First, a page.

For the individual creator or small entrepreneur, it’s common to find a platform to sell your digital goods–for example, Mighty Networks is a great platform to build and sell courses on. Others will choose to sell digital goods via their own website through a store of some kind. As long as you have a place where customers can find your goods, pay for them, and get access, you can sell them.
Here's a more in-depth breakdown of where to sell digital goods:
Most of us buy digital goods on marketplaces. Amazon alone made over $500 billion in 2022, and digital goods like ebooks, downloads, music, and even their AWS products are responsible for a lot of that revenue. There are also niche market places for digital goods. For example, you can find online courses on marketplaces like Skillshare or Udemy. Or, if you're selling digital art or printables, Etsy might be the go-to marketplace for you.
Online platforms let you create digital goods and sell them, without being at the mercy of a marketplace like Amazon. For example, building a member-led community on a platform like Mighty Networks lets you create your own content, community, courses, and events. But since you own your own space on the platform, you're not competing with other creators. And, you keep the money you make.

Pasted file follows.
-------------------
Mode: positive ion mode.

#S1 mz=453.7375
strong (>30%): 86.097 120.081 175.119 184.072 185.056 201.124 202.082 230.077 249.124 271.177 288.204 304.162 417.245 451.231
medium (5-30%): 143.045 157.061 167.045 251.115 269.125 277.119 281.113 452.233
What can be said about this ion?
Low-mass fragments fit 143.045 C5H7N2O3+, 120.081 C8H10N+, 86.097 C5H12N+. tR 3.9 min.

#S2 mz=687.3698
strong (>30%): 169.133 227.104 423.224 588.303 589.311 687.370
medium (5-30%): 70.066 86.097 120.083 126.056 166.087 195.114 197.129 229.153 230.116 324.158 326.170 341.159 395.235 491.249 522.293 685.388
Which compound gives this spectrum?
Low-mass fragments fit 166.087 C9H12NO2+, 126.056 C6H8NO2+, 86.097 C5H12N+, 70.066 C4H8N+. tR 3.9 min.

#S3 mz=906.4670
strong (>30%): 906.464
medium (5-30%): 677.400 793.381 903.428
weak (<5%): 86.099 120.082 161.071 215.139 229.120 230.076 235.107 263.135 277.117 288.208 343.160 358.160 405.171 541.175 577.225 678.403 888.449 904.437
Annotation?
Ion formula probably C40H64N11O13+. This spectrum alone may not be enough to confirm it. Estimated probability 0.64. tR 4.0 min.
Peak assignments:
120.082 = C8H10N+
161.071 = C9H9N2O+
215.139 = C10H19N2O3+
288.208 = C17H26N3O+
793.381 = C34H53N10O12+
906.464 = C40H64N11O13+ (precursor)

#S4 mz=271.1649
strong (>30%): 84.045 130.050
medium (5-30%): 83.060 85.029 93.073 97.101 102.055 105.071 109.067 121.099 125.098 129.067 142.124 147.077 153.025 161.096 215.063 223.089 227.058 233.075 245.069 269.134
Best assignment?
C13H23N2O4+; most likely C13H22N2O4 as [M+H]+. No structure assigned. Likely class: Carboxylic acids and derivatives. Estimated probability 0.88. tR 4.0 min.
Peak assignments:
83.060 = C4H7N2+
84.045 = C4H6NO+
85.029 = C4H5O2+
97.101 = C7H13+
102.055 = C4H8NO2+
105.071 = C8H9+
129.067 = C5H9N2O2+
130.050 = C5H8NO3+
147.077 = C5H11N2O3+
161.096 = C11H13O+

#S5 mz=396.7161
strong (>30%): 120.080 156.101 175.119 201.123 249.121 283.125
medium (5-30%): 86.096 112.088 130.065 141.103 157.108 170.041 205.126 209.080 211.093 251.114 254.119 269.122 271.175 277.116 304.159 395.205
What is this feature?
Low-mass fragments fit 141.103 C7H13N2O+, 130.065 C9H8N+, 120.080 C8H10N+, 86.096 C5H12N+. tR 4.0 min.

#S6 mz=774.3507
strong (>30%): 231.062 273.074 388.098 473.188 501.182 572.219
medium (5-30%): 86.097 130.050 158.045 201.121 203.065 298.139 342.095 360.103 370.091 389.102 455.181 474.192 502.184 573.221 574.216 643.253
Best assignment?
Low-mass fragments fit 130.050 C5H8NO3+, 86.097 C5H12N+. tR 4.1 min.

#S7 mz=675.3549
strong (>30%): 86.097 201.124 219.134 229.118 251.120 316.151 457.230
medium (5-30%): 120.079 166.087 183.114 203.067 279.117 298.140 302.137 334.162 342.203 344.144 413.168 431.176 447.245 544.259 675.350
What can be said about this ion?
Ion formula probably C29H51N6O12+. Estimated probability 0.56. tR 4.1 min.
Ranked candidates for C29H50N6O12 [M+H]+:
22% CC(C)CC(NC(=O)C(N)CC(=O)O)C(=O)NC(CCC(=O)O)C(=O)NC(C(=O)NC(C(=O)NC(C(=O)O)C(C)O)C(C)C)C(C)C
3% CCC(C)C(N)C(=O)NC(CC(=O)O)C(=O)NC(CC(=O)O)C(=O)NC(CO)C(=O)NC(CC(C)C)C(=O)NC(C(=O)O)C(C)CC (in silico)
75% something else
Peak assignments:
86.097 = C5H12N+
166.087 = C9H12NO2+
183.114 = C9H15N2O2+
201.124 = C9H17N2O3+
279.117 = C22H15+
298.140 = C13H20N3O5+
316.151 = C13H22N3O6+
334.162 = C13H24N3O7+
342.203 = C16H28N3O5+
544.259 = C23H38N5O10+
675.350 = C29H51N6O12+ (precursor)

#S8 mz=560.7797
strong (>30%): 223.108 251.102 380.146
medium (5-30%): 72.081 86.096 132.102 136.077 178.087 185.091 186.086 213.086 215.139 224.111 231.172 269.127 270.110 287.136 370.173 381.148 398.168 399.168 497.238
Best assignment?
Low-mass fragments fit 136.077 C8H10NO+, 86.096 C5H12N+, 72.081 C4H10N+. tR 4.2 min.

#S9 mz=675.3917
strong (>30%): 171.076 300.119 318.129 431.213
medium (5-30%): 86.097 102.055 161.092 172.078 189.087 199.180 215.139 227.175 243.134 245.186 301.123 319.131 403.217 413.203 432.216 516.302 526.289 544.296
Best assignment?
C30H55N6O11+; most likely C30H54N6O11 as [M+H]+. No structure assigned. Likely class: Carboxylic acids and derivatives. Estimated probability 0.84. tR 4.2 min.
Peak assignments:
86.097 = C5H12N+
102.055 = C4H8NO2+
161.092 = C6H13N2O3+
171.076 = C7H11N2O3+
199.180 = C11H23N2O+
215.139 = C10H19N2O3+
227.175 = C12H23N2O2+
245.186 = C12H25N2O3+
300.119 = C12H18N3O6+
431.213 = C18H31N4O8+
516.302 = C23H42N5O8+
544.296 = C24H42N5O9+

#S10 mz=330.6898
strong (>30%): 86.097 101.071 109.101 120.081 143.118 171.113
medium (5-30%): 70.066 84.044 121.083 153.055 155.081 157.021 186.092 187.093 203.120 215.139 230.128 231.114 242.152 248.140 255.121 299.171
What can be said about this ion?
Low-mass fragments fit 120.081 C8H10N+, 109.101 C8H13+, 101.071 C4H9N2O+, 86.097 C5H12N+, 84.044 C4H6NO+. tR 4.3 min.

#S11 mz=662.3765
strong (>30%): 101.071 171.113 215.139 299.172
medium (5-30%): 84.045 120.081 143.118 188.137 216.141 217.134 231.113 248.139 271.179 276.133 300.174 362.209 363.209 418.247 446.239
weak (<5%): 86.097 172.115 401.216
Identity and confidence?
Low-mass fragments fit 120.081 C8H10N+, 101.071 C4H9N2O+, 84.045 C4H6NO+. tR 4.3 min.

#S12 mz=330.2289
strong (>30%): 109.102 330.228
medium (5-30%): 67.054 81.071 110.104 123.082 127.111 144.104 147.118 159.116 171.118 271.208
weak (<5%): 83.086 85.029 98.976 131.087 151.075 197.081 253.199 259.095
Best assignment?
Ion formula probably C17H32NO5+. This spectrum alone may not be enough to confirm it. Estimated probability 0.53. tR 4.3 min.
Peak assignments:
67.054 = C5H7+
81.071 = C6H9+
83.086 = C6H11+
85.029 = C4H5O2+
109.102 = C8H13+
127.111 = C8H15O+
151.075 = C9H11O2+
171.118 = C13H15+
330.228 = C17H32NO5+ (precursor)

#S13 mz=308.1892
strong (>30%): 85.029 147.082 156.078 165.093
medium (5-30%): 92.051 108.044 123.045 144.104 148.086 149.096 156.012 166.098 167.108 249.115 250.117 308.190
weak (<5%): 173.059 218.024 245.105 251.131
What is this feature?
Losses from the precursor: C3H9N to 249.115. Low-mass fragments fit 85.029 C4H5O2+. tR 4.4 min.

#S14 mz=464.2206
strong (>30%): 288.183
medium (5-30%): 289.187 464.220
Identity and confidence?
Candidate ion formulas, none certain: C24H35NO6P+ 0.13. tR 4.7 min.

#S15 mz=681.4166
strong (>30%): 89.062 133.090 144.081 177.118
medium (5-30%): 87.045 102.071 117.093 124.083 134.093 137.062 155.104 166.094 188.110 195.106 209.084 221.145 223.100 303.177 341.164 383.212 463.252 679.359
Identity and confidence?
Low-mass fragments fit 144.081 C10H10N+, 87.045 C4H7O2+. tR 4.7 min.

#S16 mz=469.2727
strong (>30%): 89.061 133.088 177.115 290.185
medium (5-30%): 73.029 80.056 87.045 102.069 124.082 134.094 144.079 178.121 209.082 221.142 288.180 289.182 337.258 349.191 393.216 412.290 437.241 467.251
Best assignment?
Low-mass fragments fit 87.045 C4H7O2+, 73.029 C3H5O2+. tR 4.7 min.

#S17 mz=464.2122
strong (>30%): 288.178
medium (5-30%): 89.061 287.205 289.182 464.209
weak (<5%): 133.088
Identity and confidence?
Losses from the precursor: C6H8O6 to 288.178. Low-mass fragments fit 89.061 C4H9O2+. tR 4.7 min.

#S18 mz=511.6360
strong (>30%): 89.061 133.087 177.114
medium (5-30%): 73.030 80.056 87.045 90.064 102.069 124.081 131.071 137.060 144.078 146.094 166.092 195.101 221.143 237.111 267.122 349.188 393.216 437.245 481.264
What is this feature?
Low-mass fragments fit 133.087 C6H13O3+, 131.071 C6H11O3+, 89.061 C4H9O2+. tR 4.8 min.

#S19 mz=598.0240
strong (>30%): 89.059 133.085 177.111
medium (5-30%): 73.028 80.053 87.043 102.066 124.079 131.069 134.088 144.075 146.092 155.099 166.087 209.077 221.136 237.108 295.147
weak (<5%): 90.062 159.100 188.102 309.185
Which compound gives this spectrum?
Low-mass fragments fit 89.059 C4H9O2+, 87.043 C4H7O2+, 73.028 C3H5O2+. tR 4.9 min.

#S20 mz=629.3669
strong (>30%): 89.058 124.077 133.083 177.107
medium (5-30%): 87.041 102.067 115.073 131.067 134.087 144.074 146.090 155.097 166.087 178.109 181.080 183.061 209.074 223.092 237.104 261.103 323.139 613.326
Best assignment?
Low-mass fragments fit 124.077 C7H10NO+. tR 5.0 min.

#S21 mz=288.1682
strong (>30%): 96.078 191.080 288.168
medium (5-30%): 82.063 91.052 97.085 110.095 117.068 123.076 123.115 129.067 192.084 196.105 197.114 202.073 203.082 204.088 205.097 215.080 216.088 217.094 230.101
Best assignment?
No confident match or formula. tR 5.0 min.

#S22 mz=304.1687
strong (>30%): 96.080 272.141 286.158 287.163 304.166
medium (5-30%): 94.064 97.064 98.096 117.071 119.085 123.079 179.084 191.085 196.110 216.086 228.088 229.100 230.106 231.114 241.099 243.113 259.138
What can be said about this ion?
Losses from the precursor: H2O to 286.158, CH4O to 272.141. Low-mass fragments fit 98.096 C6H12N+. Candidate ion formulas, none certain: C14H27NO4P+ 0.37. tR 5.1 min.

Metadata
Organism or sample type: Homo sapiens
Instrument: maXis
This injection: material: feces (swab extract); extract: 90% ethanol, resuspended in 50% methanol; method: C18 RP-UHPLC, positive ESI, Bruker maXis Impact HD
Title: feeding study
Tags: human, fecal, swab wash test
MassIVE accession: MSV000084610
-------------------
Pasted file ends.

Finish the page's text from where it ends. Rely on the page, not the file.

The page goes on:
Your own website
You can also sell goods on your own website. If you’re a smaller brand, you’ll need to figure out how to drive traffic and make sales–but a lot of bigger brands just sell from their websites. If you want to buy from Microsoft, you go to their website–not Amazon. You could add ecommerce to any website with plugins like Shopify.
Your own app
You can also sell digital goods from your own app. A lot of our favorite brands do this. For example, Netflix, Amazon Prime, and Disney+ all have apps that you can install on your smartphone, tablet, or smart TV.
As a brand or company, it's never been easier to build your own app with lots of app development companies to choose from. With Mighty Pro, we build premium course, community, and event apps for member-led businesses. A lot of our hosts have scaled to 6-, 7-, and even 8-figures.
How to sell digital goods
If you're creating your own digital goods to sell, the amount of information can be intimidating. And there are a lot of people promising a lot of things–can the Facebook ad really help you get to $50,000/mo?
We watch our Mighty Hosts sell digital goods, many of them building powerhouse businesses from it. Here's what we learned from them.
Member-led is best: Member-led growth business offers you the ultimate business model–a community flywheel. We’ve seen that brands that can turn subscribers, followers, or customers into MEMBERS predictably sell pretty much anything they offer. And those members tell more people, leading to organic word-of-mouth growth. If you’re selling a digital good and you can connect it to a thriving community and give people a place to belong, you’ve got the recipe for a valuable business.